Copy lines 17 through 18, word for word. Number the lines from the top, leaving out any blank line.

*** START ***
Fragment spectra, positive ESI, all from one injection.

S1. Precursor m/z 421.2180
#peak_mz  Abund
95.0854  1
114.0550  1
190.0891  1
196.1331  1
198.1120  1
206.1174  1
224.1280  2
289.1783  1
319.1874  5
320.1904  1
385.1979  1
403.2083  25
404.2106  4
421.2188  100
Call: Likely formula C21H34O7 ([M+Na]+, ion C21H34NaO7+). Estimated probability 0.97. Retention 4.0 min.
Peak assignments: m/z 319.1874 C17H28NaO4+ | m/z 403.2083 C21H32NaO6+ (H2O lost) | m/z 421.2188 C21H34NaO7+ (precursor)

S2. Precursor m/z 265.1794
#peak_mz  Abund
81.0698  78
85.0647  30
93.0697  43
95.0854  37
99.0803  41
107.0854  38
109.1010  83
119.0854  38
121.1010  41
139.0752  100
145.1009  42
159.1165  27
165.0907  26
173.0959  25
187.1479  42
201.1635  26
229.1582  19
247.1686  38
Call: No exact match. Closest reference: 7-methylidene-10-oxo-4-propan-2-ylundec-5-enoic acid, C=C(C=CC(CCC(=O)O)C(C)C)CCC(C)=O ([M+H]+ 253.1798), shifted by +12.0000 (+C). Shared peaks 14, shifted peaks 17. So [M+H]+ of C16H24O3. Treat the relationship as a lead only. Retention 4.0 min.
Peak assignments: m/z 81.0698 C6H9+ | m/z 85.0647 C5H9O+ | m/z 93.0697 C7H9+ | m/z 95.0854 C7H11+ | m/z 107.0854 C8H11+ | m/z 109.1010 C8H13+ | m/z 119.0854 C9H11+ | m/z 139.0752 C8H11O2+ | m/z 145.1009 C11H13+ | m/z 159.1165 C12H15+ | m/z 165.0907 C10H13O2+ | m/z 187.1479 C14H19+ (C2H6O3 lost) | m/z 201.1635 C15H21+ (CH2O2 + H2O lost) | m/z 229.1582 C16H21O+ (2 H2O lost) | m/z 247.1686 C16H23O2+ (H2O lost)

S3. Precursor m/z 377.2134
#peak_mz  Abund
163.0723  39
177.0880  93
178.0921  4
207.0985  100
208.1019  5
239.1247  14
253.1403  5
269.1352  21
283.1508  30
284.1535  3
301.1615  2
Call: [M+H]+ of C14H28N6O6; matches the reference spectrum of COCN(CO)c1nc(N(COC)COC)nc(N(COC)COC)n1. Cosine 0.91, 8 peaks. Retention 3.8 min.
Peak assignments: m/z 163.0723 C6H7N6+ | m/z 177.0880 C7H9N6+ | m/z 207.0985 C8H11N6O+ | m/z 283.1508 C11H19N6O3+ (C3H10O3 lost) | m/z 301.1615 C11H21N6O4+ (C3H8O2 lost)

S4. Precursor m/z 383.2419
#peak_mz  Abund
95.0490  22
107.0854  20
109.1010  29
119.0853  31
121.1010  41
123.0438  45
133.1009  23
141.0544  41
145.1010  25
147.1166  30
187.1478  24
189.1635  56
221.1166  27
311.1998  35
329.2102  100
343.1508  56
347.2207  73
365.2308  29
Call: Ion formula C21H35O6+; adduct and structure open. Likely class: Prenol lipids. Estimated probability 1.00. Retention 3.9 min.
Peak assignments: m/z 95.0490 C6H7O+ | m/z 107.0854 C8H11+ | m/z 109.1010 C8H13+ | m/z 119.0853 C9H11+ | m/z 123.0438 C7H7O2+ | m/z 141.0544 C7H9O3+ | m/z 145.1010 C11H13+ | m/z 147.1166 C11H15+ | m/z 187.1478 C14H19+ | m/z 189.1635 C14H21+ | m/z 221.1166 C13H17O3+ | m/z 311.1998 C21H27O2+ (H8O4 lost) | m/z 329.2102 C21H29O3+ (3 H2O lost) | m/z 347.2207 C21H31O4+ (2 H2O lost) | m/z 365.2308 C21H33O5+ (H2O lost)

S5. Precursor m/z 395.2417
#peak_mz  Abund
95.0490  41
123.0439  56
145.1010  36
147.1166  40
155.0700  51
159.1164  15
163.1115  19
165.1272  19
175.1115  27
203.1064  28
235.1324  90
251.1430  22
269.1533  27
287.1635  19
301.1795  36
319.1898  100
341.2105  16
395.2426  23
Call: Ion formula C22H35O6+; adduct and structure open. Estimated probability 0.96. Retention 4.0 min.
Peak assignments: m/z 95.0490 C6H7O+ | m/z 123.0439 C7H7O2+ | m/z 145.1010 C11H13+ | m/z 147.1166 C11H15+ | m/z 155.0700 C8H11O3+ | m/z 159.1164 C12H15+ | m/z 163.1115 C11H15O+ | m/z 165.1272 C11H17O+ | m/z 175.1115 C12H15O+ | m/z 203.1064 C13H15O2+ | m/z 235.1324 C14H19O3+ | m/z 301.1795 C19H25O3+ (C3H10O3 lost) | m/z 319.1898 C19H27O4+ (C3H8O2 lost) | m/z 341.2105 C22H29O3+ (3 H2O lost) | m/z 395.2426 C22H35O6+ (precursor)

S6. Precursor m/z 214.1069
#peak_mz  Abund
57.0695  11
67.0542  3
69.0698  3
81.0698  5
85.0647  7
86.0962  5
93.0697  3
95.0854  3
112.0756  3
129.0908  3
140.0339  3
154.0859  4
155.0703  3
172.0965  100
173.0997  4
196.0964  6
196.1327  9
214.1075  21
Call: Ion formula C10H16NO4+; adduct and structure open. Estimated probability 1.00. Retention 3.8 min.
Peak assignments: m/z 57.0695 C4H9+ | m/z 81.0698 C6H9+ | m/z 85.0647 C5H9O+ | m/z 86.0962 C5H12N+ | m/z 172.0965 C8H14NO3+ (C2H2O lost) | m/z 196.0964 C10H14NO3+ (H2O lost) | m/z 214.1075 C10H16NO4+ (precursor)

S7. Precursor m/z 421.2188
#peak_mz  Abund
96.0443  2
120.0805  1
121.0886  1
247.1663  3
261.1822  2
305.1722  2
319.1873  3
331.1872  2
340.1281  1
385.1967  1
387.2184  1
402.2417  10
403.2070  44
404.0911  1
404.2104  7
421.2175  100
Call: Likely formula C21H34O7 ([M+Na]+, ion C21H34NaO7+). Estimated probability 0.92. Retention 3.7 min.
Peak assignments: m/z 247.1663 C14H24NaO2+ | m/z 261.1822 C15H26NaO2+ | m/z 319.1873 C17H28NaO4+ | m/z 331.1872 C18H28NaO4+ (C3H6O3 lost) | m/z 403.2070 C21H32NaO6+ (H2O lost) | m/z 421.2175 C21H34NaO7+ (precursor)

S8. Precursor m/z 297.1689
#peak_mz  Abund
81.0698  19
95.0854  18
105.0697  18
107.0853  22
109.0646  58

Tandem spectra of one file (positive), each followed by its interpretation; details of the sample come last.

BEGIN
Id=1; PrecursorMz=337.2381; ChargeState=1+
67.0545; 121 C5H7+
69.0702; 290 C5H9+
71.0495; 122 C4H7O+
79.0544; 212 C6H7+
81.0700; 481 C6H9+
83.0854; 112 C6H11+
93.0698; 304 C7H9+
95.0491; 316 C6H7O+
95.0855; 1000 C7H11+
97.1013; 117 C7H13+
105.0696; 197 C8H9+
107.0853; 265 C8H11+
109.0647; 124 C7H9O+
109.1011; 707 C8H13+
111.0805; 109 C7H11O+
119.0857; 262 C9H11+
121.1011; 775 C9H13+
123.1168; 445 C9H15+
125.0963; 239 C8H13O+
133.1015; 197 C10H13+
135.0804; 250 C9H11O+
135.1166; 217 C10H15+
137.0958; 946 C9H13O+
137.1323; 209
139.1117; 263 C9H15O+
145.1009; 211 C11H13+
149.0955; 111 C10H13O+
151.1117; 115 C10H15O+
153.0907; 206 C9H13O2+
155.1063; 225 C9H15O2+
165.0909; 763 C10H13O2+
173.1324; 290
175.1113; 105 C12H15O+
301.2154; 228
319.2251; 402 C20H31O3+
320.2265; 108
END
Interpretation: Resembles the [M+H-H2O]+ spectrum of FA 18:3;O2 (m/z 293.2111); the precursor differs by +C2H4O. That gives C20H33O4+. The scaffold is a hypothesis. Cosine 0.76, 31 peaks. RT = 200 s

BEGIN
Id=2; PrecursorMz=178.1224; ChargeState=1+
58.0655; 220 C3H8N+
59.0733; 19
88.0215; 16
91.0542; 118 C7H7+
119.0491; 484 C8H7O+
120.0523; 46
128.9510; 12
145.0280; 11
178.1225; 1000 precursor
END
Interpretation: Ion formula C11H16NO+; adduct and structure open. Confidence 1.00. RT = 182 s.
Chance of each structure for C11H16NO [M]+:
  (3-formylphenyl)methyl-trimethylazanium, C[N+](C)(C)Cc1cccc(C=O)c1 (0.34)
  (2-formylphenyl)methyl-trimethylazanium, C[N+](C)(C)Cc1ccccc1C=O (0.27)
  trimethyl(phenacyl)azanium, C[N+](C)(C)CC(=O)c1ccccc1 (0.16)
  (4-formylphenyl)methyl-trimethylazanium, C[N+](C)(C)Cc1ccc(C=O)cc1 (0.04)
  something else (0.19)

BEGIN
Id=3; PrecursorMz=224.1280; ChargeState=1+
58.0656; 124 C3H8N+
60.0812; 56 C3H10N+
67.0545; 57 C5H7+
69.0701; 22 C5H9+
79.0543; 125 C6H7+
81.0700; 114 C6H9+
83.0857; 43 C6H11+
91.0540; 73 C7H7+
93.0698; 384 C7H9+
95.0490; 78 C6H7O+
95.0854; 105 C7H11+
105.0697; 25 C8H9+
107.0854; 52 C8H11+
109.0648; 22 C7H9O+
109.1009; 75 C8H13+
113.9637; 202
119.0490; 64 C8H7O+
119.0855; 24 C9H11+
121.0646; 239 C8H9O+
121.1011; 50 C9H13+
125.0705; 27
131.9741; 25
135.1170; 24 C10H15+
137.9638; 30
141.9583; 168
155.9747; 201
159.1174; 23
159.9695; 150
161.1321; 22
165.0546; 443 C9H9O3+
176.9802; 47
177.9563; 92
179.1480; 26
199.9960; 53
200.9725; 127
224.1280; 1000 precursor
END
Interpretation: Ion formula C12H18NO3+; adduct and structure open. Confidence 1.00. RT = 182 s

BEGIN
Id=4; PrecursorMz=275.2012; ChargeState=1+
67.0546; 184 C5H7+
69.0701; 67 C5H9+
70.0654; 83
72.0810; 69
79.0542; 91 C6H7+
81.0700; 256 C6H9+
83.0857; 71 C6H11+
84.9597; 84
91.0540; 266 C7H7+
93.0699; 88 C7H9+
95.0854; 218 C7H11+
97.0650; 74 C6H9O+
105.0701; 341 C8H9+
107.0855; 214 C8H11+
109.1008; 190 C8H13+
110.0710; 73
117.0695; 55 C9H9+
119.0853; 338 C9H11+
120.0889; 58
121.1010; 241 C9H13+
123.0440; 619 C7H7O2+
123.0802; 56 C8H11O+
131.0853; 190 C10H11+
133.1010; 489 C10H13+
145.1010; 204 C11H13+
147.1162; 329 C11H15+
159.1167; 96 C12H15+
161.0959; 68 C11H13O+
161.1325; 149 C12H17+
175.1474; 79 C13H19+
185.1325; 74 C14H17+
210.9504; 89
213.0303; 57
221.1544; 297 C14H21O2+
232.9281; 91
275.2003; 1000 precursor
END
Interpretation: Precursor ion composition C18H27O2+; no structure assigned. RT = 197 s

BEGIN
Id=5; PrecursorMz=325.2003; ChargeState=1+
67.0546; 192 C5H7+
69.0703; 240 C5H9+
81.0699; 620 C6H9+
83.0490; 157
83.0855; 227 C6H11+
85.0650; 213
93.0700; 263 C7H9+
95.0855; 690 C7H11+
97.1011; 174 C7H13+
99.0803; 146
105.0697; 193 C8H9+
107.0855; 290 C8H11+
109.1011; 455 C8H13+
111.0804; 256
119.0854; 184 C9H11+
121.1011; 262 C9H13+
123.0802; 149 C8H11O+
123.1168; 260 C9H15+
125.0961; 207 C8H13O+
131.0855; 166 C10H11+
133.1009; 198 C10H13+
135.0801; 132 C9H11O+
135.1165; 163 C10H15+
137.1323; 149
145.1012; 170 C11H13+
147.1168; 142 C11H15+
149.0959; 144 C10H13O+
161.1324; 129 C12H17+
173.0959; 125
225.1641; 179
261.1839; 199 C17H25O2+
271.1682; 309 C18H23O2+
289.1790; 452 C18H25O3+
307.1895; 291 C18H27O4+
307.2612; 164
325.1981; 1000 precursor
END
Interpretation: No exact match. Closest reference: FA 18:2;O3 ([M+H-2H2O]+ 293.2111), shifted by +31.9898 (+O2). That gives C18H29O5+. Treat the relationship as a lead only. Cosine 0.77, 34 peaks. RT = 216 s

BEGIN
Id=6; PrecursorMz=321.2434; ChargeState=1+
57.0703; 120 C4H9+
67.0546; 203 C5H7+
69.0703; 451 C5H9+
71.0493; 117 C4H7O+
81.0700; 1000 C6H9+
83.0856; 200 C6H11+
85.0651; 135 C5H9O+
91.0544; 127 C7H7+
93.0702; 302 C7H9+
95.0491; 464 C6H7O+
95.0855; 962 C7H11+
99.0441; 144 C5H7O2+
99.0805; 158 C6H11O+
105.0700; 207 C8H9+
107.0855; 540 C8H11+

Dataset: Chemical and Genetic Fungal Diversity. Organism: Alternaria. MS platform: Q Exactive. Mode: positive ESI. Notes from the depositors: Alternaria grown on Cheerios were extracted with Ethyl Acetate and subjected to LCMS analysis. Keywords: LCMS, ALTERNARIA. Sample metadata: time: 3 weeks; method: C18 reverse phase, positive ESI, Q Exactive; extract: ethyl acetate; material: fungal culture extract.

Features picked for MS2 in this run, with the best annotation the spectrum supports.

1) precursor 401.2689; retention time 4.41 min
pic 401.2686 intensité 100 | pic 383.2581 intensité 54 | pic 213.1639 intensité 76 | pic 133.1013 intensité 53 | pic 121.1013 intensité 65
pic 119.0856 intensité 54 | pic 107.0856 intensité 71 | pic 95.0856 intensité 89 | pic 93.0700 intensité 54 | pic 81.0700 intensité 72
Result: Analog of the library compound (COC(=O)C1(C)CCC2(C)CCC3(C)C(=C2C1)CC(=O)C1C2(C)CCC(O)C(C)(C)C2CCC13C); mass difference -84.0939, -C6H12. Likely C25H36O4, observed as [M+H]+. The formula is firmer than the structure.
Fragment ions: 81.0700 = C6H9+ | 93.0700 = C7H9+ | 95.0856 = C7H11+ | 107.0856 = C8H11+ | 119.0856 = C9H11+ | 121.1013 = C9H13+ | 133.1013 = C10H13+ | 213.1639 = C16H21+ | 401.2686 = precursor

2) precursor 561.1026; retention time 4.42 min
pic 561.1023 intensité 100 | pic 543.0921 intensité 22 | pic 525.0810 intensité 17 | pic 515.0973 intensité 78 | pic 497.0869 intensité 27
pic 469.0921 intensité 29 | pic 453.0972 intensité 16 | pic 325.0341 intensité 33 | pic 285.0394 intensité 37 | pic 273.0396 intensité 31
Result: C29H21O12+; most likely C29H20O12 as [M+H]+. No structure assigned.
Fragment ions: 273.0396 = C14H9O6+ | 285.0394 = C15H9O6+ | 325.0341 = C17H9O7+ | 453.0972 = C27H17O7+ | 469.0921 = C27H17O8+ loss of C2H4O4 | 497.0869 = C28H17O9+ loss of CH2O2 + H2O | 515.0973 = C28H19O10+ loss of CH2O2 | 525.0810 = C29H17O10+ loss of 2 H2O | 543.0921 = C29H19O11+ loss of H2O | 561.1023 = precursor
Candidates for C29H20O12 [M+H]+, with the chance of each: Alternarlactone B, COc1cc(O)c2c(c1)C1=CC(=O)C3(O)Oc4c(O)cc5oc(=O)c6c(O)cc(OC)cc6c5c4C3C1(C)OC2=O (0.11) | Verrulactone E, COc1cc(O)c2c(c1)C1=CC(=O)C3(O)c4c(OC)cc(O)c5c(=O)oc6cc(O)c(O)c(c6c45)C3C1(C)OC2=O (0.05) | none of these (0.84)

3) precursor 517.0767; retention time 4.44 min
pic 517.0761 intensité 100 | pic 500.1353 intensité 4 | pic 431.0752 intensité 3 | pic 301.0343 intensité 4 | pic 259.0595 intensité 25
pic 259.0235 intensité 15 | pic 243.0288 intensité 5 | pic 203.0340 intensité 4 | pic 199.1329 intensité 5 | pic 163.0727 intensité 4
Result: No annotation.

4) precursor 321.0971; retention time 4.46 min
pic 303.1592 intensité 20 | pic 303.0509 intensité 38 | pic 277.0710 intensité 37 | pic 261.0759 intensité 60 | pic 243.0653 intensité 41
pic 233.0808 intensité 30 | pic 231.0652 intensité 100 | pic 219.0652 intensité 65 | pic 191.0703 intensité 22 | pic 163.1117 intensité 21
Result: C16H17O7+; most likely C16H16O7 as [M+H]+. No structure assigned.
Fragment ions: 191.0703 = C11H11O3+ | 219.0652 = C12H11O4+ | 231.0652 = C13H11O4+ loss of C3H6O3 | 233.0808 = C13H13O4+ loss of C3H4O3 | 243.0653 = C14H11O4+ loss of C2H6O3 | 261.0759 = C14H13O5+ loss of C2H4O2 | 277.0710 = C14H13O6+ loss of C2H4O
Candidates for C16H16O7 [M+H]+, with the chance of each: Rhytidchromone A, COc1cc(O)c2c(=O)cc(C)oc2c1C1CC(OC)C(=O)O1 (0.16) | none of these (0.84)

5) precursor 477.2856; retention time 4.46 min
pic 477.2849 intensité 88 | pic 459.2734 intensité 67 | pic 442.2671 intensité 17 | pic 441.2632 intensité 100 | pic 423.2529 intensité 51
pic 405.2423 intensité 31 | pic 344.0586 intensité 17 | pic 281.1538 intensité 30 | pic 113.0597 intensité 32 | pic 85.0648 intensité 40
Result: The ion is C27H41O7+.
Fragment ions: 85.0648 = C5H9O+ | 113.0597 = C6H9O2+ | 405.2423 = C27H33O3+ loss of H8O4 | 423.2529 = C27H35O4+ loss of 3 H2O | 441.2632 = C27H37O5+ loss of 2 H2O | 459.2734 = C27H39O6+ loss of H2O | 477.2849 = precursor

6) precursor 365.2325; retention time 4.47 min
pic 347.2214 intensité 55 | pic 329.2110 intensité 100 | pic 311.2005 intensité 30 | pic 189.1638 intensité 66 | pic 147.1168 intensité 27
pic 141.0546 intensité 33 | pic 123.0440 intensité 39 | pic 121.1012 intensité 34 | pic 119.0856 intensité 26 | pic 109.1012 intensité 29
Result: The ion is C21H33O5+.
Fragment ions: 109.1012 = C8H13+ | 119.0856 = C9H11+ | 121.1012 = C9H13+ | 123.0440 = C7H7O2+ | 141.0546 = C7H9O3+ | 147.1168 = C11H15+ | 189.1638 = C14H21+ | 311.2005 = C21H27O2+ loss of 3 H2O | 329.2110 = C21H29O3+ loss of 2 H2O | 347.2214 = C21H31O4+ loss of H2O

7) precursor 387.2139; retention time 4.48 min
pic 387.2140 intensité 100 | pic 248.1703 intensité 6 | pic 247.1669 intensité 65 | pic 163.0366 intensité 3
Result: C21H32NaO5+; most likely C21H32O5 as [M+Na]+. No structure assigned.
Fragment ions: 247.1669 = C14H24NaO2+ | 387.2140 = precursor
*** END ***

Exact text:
421.2188  100
Call: Likely formula C21H34O7 ([M+Na]+, ion C21H34NaO7+). Estimated probability 0.97. Retention 4.0 min.